Before the collapse of the Morbi bridge on October 30, 2022 in Gujarat, in which over 140 people were reported to have died, India had several significant man-made disasters over the previous 75 years, which led to a terrible loss of precious lives. Humans cannot stop nature from acting, but they may undoubtedly lessen its effects.
Human negligence, callousness, or a simple lack of preparation and foresight are seen to be the main causes of these man-made disasters. As a result, many innocent people lost their precious lives—deaths that could have all been prevented.
It is concerning that governments are not learning from these catastrophes, and that people are not given much thought or importance in everyday life. However, in addition to the government, the people are equally accountable, which is why the offender was only given a minimal punishment before being released by the government. The moment has come to take stern action.
These are the top five man-made calamities that rocked the country
Bhopal Gas Disaster
On December 2, 1984, poisonous Methyl Isocyanate (MIC) gas spilled from the factory run by Union Carbide. | Twitter image
Those who were present in Bhopal on the fatal night of December 2-3, 1984, when poisonous Methyl Isocyanate (MIC) gas spilled from the factory run by Union Carbide, still get a chill just thinking about it. The factory's surrounding heavily inhabited areas were silently engulfed by the gas as it slowly spread.
One of the deadliest chemical disasters in history left over 10,000 people dead (the exact number is still being debated) and over 5.5 lakh more injured and in excruciating pain.
Human mistake and inadequate manufacturing control led to the catastrophe. Unfortunately, despite minimal government pressure, a number of industries in India continue to operate without following established Standard Operating Procedures for safety.
Fire at AMRI Hospital, Kolkata
AMRI Hospital's basement caught fire in the early morning hours of December in Kolkata's Dhakuria, out of 160 stuck in the hospital 89 lost their lives in the incident. | Twitter image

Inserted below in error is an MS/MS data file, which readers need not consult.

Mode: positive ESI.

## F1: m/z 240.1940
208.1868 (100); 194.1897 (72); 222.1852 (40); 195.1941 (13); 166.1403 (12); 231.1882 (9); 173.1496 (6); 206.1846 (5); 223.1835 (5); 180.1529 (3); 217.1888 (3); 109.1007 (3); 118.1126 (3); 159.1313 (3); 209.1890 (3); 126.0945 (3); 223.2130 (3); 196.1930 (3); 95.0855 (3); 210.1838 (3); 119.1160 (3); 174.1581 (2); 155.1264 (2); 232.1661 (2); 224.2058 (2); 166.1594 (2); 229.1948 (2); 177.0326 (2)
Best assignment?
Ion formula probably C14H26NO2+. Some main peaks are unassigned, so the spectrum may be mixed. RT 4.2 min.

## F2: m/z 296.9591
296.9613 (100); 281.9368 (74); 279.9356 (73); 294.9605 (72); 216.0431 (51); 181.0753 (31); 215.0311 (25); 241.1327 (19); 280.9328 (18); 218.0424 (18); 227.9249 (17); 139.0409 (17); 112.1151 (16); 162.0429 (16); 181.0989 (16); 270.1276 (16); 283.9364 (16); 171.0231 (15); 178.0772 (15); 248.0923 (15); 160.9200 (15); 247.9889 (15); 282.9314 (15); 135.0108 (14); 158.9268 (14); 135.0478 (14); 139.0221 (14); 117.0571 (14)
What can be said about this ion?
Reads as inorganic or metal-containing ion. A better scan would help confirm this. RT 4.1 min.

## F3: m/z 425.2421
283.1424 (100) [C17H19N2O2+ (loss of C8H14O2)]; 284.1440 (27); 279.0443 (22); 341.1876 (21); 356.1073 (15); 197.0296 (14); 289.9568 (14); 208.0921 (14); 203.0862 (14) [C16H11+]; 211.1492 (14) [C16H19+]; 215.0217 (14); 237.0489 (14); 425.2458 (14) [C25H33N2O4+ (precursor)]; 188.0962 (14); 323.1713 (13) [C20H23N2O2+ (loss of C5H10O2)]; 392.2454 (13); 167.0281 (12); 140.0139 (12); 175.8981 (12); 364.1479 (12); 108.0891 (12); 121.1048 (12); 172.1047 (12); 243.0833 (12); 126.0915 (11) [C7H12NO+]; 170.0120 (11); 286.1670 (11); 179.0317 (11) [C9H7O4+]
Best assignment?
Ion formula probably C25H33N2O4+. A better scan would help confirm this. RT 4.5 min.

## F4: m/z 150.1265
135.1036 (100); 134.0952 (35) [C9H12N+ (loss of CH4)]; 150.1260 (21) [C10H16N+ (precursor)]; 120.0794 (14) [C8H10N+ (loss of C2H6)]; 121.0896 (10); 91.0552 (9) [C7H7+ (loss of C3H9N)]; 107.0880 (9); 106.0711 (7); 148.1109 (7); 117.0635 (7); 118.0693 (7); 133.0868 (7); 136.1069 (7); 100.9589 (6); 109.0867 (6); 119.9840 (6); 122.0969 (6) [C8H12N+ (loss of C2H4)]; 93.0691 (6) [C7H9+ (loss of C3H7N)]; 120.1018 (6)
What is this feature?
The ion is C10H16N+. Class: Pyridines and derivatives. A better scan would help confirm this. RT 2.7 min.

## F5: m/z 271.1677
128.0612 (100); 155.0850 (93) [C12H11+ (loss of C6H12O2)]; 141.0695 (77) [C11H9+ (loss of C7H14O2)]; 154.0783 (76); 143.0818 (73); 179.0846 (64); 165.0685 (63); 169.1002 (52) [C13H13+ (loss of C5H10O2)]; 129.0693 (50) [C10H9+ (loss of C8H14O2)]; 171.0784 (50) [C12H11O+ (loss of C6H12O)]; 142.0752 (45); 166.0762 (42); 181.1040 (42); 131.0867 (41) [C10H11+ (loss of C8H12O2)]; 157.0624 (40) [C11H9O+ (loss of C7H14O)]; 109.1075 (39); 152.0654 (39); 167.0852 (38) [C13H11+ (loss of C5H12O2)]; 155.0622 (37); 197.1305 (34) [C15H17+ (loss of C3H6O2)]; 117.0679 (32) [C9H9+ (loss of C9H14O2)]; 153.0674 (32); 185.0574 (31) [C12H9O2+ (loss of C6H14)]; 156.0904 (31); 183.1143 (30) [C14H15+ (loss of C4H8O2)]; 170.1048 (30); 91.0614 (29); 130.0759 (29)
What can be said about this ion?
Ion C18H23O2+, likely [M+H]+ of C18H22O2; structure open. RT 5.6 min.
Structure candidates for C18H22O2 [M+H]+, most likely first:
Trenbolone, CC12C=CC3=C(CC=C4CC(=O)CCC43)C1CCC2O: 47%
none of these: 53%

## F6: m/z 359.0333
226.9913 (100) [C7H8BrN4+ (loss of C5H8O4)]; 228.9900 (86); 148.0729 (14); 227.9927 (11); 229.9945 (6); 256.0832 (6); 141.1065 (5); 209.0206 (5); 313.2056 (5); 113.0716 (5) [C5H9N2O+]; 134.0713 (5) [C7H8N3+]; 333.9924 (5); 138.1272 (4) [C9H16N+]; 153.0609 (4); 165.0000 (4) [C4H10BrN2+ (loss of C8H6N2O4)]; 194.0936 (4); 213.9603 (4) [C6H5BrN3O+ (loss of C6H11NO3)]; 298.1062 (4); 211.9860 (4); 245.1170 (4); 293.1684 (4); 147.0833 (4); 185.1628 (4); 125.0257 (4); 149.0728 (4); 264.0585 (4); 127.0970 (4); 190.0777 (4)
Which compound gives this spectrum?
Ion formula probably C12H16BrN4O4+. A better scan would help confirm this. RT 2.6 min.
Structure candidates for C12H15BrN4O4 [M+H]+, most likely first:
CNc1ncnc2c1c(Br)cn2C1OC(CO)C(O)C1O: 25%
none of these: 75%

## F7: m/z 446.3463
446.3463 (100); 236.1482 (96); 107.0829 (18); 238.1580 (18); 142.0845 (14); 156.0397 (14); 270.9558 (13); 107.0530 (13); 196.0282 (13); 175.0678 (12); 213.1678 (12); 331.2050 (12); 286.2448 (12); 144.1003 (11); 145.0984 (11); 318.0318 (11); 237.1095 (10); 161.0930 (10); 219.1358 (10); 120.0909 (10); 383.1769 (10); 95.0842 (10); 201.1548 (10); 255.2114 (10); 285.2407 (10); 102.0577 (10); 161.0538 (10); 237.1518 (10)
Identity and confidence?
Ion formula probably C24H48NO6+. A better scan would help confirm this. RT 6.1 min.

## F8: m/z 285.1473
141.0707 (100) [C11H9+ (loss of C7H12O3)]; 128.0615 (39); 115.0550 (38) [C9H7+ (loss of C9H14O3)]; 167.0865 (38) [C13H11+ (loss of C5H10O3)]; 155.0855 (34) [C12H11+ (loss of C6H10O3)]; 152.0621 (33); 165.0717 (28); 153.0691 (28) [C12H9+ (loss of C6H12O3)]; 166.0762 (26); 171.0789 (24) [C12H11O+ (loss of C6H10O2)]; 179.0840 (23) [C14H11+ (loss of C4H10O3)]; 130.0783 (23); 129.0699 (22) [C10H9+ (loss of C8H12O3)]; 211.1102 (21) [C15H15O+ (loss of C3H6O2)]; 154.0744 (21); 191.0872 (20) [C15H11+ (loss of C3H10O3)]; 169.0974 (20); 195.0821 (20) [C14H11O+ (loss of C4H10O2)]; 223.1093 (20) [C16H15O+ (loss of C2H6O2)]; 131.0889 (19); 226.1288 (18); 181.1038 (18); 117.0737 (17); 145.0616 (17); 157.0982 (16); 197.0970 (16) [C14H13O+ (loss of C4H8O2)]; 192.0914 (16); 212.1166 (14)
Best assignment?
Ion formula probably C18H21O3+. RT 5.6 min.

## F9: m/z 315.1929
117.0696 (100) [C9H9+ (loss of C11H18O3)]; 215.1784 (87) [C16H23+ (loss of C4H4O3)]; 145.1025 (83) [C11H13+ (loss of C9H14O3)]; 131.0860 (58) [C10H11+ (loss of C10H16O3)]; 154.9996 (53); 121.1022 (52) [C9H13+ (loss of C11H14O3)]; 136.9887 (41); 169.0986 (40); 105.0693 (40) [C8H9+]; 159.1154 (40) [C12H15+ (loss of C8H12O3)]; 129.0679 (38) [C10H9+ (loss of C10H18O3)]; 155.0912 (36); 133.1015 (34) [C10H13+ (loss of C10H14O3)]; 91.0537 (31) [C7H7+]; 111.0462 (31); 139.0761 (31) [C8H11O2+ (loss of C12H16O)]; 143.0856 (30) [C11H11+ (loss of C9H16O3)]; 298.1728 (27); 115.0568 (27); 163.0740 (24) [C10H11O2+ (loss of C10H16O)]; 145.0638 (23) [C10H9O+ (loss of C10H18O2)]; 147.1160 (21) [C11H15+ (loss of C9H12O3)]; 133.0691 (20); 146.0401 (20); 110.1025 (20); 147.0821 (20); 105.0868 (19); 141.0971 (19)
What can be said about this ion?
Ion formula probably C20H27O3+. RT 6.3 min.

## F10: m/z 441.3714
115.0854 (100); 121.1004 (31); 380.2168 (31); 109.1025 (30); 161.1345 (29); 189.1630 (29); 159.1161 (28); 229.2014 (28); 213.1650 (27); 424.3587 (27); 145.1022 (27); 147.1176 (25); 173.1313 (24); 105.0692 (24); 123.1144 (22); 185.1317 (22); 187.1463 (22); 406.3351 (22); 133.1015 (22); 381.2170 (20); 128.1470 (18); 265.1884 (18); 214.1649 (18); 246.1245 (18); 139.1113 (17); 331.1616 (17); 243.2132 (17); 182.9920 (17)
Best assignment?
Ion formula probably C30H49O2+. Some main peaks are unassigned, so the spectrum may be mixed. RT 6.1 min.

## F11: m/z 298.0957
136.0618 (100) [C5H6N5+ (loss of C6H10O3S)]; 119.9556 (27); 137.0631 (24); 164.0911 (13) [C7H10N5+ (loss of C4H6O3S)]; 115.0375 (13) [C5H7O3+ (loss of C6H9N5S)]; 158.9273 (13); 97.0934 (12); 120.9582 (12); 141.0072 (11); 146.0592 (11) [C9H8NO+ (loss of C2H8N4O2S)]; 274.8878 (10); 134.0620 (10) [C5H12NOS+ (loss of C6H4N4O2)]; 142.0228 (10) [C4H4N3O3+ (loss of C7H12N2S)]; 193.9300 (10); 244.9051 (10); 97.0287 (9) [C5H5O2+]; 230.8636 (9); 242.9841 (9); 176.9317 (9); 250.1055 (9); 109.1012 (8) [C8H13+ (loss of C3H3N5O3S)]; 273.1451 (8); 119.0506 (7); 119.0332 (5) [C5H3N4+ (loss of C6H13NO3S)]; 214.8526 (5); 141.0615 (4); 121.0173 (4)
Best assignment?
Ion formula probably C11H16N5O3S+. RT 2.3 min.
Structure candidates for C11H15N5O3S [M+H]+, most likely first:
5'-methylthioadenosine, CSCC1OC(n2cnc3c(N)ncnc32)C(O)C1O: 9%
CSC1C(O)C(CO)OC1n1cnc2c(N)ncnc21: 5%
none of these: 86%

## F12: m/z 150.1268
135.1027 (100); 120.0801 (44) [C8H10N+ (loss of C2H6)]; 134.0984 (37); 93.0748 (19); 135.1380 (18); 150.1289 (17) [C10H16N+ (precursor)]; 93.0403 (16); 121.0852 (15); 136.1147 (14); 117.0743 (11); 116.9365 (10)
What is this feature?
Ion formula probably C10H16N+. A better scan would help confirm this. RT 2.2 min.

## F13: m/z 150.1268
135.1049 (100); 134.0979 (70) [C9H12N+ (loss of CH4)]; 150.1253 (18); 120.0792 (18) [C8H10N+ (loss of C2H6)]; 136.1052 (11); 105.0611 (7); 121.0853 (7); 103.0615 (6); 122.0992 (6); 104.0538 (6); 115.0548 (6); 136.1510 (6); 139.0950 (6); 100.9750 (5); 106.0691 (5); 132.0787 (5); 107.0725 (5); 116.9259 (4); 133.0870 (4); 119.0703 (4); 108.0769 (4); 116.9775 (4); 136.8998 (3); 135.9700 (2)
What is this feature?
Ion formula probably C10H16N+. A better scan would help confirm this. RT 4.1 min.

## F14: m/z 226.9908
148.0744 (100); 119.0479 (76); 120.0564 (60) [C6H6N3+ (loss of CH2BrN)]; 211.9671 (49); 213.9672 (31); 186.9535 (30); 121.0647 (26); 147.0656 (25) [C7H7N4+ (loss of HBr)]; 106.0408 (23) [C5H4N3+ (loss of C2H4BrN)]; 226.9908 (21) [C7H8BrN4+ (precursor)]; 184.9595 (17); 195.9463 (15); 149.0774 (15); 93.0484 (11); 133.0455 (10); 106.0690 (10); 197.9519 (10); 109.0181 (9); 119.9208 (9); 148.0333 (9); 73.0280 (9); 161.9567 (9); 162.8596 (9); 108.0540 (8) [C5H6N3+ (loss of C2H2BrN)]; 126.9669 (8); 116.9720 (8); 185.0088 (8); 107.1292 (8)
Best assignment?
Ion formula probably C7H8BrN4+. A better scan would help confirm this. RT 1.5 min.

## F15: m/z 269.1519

AMRI Hospital's basement caught fire in the early morning hours of December in Kolkata's Dhakuria neighbourhood. On the morning of December 9, 2011, most patients and medical personnel were asleep because it was early (about 3 am).
The fire quickly spread to the upper stories. The fast expanding smoke caused more damage than the actual fire since patients were stuck inside wards and had no way to escape because all windows were grilled.
The employees should have called the fire department as soon as the fire started, but they were hesitant to act and became mired in bureaucracy.
The slum residents living next to the hospital were the first responders on the scene and they took the initiative to rescue the patients. By smashing the grills, they gained access to the hospital through the windows and saved a number of patients and employees.
In the end, 89 people—89 patients and 4 hospital employees—out of the 160 people who were inside the hospital at the time passed away.
This was a textbook example of management and operational staff negligence as they failed to adhere to the majority of the legally required fire safety regulations. The absence of explicit Standard Operating Procedures for such circumstances made matters worse.
Little has changed since then, since numerous hospitals and public structures in Kolkata and other cities continue to pose a fire risk.